Nuwandart picks up 'My Name Is Rachel Corrie'

Nuwandart Gallery is picking up "My Name Is Rachel Corrie" where its A Street neighbor Oregon Stage Works left it off. After OSW decided not to show the controversial play earlier this month, Nuwandart jumped at the opportunity.

"We set out to create a venue for exactly this type of thing," said Rob Pendell, co-owner of the A Street art gallery that occassionally hosts plays. "The main purpose of Nuwandart is to have a venue for inspiration without censorship. What better place to have a controversial play."

About the controversy that surrounds the play, he said, "That's kind of why we agreed to do it."

"My Name Is Rachel Corrie" is a theatrical version of its namesake's diaries. Corrie was a 23-year-old from Olympia, Wash. who travelled to the Gaza Strip and was run over by an Israeli tractor as she was trying to prevent it from demolishing a Palestinian home.

When Oregon Stage Works was considering performing the play, Artistic Director Peter Alzado received critical e-mails about the play from Gary Acheatal, among others. Acheatal, who has passed out literature at other Rachel Corrie events in Ashland, is a pro-Israel jew, who said the play is construed by some in the jewish community to be a misrepresentation of the facts because some say Corrie was defending a terrorist stronghold.

The play has been protested at many locations around the country by pro-Israel jews. Some, like OSW, decided against showing the play.

But Pendell said Nuwandart welcomes the potential protests.

"I would love to see it happen," he said. "Controvery is a catalyst for communication. If we can get bring different viewpoints together and get people talking together at some level they will start to understand the other side's point of view. Communication creates community.

Tickets are now avalable, at the Music Coop on A Street, for two readings of the play on Thursday, August 30 and Friday, August 31. Nell Geisslinger will read the lines and she will be directed by Geoffrey Blaisdell, the same pair who were slated to do the show at OSW.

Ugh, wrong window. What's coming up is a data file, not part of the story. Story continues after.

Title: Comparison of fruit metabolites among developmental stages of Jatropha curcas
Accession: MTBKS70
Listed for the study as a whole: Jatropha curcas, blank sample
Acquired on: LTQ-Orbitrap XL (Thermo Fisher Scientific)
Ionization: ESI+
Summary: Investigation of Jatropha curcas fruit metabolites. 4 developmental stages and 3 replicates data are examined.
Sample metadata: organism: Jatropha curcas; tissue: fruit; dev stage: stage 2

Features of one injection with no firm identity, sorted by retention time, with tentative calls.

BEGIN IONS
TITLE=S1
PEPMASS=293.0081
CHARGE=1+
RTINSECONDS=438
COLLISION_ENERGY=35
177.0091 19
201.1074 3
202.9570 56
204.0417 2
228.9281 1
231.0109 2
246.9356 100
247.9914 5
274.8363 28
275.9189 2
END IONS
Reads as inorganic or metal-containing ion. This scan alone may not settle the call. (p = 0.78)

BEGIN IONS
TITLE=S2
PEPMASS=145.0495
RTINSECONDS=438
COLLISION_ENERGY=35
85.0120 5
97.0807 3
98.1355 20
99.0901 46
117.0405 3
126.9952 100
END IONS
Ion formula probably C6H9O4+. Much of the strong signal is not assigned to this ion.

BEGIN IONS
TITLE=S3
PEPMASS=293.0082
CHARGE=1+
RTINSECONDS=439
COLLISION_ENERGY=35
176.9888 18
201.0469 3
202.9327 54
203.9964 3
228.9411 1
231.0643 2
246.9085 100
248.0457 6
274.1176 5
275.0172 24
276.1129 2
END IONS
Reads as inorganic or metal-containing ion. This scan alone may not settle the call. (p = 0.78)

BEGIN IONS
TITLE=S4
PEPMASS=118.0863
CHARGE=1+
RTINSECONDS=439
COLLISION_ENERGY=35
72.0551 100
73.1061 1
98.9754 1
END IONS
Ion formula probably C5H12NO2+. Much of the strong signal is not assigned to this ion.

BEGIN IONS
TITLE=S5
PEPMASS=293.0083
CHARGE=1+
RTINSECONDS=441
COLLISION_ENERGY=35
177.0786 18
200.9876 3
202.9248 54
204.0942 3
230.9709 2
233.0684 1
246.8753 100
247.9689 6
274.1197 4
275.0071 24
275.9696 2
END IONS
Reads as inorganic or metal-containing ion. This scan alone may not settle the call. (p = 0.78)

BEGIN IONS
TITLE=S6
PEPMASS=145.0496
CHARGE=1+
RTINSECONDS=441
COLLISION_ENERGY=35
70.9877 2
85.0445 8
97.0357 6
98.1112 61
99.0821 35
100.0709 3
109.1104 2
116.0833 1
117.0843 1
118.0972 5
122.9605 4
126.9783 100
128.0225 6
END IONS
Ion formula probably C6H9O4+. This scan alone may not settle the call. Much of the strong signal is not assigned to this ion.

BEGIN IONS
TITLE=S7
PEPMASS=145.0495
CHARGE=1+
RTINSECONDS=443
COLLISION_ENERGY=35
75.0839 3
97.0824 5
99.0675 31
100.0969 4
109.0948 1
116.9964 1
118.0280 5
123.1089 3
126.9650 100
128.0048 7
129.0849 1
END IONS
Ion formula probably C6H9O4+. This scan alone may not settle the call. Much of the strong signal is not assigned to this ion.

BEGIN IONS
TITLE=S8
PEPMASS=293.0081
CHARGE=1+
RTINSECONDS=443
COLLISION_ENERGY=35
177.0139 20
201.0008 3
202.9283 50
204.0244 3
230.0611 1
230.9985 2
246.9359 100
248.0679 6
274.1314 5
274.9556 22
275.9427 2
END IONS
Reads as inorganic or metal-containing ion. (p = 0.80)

"We've got some momentum here," Blaisdell said. "People are interested in this story. I'm committed to getting it done."

Geisslinger came up with an idea that will allow for other voices, besides Corrie's, to be voiced during the reading. She and Blaisdell will set up a piece of plywood at the entrance of Nuwandart before both productions. Attendees are invited to write their thoughts about the play, or about the conflict between the Israelis and the Palestinians on the plywood. The message-laden plywood will then be used as the backdrop of their reading.

"Everyone will have an opportunity to express themselves," she said. "Since it's been such a big part of the controversy I want that to be a part of it."

The reading at Nuwandart may not be the last time "My Name Is Rachel Corrie" is performed in Ashland. alzado said he is considering starting off next year's season with the play. He would like to couple the controversial play with other pieces, either plays or poetry, about the Isreali / Palestinian conflict.

"We might still do something with it," he said. "We might open next season with it."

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